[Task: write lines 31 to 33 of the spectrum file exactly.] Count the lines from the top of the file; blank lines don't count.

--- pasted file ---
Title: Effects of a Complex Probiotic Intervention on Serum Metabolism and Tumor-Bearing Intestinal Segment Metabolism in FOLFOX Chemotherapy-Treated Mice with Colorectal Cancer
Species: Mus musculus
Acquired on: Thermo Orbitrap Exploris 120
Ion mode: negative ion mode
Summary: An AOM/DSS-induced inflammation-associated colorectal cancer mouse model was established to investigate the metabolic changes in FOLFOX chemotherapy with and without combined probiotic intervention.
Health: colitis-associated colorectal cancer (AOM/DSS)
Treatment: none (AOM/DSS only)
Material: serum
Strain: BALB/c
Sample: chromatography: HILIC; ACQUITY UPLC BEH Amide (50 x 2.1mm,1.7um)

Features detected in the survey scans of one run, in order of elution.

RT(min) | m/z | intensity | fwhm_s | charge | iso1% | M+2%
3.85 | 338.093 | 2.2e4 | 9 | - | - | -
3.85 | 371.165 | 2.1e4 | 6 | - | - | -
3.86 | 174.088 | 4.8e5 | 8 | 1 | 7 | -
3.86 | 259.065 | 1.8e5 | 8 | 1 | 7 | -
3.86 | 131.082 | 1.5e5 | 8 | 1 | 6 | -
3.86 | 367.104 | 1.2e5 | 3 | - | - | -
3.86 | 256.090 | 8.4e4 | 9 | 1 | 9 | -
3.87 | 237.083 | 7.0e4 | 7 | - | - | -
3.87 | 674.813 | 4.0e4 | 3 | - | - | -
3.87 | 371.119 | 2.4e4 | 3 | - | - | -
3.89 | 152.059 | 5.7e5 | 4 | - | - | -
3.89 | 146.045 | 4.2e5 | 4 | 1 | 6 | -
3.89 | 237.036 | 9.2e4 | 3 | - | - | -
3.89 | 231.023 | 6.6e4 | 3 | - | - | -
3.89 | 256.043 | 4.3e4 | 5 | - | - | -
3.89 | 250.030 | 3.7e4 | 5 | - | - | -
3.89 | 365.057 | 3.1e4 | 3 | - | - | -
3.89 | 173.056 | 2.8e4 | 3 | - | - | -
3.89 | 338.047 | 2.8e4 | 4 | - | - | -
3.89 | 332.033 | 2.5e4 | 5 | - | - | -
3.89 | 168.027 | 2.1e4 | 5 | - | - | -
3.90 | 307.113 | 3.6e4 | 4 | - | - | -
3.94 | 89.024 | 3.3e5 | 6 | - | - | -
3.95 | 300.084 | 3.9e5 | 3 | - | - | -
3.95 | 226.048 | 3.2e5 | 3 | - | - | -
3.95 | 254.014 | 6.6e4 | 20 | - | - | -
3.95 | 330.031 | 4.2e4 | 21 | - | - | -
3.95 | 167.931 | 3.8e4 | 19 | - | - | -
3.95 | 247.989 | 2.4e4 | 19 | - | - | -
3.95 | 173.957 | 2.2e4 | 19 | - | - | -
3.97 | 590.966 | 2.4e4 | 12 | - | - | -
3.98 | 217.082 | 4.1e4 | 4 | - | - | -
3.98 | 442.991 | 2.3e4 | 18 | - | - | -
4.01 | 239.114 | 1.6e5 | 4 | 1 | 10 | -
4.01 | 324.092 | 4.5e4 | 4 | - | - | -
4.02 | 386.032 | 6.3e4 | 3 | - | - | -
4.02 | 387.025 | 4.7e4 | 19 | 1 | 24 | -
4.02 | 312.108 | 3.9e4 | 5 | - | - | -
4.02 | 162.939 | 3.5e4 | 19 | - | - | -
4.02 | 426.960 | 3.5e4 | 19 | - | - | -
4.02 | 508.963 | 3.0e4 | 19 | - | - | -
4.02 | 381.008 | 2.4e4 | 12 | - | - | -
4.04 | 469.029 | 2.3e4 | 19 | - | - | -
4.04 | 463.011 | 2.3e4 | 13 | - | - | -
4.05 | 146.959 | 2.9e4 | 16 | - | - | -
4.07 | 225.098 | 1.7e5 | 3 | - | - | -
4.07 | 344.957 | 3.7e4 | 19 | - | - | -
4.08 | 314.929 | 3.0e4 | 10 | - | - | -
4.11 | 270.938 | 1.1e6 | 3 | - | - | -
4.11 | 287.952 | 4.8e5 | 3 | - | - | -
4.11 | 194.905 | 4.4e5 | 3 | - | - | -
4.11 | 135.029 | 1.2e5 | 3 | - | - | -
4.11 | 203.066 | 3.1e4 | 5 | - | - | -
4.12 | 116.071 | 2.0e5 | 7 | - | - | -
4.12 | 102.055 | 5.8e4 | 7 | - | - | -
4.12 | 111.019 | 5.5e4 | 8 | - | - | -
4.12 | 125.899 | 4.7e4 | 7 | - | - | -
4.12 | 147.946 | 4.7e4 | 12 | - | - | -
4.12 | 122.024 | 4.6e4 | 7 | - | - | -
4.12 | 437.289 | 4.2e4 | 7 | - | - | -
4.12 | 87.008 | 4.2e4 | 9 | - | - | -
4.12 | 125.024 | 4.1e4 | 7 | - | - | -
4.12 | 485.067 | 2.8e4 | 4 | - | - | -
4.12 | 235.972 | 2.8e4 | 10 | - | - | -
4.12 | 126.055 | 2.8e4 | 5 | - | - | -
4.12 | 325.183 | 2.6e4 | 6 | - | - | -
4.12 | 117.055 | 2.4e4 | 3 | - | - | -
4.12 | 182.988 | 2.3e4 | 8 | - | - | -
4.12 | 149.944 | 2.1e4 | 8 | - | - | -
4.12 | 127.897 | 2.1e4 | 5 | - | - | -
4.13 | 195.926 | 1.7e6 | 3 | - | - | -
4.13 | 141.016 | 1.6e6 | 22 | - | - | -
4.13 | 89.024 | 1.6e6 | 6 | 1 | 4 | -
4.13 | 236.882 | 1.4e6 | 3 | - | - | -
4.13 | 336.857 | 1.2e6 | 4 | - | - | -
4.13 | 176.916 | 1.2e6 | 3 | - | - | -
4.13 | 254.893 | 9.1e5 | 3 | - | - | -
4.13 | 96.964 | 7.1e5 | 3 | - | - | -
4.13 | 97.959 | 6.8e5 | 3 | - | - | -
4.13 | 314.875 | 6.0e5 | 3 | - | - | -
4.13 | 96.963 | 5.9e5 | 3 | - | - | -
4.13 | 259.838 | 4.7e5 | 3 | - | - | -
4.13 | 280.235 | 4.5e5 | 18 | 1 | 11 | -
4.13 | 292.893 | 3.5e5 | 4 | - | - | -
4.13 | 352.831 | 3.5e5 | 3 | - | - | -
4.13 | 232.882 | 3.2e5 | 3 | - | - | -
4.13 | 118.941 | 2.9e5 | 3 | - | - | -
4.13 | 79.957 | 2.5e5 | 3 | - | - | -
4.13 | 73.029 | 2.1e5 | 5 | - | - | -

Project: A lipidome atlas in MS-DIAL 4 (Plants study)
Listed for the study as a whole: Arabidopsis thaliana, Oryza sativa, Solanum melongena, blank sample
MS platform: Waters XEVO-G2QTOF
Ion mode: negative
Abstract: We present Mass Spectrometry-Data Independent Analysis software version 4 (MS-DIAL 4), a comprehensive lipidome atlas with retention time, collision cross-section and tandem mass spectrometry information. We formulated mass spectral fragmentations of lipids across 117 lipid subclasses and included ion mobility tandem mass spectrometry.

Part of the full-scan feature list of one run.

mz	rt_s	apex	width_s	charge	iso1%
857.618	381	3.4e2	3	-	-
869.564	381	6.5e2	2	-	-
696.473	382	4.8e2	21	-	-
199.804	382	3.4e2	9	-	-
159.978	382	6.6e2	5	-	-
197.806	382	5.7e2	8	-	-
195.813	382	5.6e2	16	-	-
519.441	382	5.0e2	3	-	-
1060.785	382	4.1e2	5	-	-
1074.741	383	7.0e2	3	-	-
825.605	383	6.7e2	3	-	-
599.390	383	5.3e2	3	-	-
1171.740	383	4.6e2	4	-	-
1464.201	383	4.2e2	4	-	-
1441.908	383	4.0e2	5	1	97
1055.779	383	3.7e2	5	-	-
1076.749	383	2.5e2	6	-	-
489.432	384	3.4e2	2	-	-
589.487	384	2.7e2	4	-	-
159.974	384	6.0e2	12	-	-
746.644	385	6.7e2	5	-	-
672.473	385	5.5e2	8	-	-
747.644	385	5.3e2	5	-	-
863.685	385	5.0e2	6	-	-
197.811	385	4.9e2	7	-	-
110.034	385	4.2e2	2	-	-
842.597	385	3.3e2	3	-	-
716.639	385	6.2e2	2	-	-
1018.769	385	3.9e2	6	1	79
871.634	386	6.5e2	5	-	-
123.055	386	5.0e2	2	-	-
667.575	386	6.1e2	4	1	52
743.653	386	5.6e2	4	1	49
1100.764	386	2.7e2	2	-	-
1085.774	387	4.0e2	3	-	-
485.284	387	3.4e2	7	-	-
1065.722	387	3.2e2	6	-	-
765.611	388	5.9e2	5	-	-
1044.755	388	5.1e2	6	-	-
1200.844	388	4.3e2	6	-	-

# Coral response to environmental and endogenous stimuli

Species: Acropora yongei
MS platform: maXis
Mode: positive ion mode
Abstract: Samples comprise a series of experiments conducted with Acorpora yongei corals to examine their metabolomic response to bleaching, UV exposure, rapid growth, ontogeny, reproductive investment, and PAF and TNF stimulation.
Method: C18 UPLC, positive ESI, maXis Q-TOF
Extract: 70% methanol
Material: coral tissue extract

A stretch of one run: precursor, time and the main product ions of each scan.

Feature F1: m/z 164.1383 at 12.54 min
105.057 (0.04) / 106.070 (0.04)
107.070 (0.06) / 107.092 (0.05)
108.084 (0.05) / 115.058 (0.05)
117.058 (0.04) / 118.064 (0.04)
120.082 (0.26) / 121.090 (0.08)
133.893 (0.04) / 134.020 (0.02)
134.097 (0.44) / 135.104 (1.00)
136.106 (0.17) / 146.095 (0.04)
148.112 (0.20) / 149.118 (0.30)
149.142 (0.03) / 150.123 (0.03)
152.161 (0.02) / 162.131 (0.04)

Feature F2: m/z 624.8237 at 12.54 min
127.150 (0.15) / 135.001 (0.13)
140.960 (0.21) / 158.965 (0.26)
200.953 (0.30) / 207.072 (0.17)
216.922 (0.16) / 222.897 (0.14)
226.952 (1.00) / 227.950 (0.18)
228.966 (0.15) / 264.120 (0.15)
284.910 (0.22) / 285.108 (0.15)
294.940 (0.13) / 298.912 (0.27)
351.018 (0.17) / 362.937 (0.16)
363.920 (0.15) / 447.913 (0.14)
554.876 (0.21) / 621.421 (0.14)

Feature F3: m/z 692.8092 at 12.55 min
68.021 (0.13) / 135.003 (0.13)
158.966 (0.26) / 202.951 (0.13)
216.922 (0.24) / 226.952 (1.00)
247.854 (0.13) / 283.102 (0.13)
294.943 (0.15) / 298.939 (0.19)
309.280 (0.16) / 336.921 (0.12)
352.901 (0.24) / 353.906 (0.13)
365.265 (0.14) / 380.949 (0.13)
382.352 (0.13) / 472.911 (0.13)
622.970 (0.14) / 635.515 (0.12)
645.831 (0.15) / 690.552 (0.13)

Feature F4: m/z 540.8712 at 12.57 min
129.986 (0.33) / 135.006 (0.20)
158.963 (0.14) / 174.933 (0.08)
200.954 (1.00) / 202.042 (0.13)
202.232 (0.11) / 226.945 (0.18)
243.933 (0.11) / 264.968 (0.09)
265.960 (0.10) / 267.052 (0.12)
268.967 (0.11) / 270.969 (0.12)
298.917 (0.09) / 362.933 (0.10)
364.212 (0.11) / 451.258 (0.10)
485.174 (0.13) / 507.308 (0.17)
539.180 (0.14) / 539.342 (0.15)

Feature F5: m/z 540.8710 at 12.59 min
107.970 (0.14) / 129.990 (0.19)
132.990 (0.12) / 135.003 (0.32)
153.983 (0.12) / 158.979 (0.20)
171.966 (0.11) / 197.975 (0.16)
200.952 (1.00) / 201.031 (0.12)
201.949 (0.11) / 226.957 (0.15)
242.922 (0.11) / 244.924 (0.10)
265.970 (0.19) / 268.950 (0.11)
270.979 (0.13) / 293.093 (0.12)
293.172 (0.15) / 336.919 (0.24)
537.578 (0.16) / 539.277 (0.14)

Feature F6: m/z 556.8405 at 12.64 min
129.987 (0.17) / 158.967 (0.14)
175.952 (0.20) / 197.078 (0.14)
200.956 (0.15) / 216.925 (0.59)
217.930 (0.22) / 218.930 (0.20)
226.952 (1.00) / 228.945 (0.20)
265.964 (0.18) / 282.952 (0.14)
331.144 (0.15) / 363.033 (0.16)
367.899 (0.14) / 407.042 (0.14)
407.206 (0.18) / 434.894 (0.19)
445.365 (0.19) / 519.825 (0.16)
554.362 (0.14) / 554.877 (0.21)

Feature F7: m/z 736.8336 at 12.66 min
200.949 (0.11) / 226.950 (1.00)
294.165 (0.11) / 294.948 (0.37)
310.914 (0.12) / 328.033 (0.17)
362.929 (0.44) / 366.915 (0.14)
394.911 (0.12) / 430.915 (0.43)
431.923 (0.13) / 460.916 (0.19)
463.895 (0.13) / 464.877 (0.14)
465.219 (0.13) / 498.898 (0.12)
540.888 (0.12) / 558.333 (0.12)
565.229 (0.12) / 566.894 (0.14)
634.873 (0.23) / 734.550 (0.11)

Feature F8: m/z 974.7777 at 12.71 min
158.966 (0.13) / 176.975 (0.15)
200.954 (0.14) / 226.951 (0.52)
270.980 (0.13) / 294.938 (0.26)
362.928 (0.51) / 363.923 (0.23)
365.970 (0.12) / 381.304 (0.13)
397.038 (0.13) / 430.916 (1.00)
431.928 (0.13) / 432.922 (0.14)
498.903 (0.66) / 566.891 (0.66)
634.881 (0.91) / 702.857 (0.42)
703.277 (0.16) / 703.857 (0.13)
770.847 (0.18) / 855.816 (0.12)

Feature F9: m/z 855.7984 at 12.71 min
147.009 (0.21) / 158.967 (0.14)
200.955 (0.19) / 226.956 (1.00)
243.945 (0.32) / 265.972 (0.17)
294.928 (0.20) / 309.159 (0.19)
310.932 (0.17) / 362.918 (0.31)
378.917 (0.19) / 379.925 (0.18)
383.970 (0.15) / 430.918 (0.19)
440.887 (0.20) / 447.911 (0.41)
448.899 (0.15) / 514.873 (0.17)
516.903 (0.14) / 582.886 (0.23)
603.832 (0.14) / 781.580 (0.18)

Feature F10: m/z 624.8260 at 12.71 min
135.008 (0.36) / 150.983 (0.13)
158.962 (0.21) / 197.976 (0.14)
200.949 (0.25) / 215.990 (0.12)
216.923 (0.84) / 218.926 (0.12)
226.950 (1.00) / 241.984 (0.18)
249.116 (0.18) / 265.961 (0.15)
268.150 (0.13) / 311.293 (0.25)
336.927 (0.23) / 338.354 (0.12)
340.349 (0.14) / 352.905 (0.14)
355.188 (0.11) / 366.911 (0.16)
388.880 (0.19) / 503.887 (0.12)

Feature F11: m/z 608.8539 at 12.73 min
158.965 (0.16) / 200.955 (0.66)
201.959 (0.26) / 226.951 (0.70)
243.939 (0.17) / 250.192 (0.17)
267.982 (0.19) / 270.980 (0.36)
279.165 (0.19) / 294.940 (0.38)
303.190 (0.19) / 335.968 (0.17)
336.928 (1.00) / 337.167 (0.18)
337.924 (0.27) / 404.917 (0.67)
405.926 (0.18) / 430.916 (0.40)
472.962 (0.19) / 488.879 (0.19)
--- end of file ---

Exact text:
3.89 | 338.047 | 2.8e4 | 4 | - | - | -
3.89 | 332.033 | 2.5e4 | 5 | - | - | -
3.89 | 168.027 | 2.1e4 | 5 | - | - | -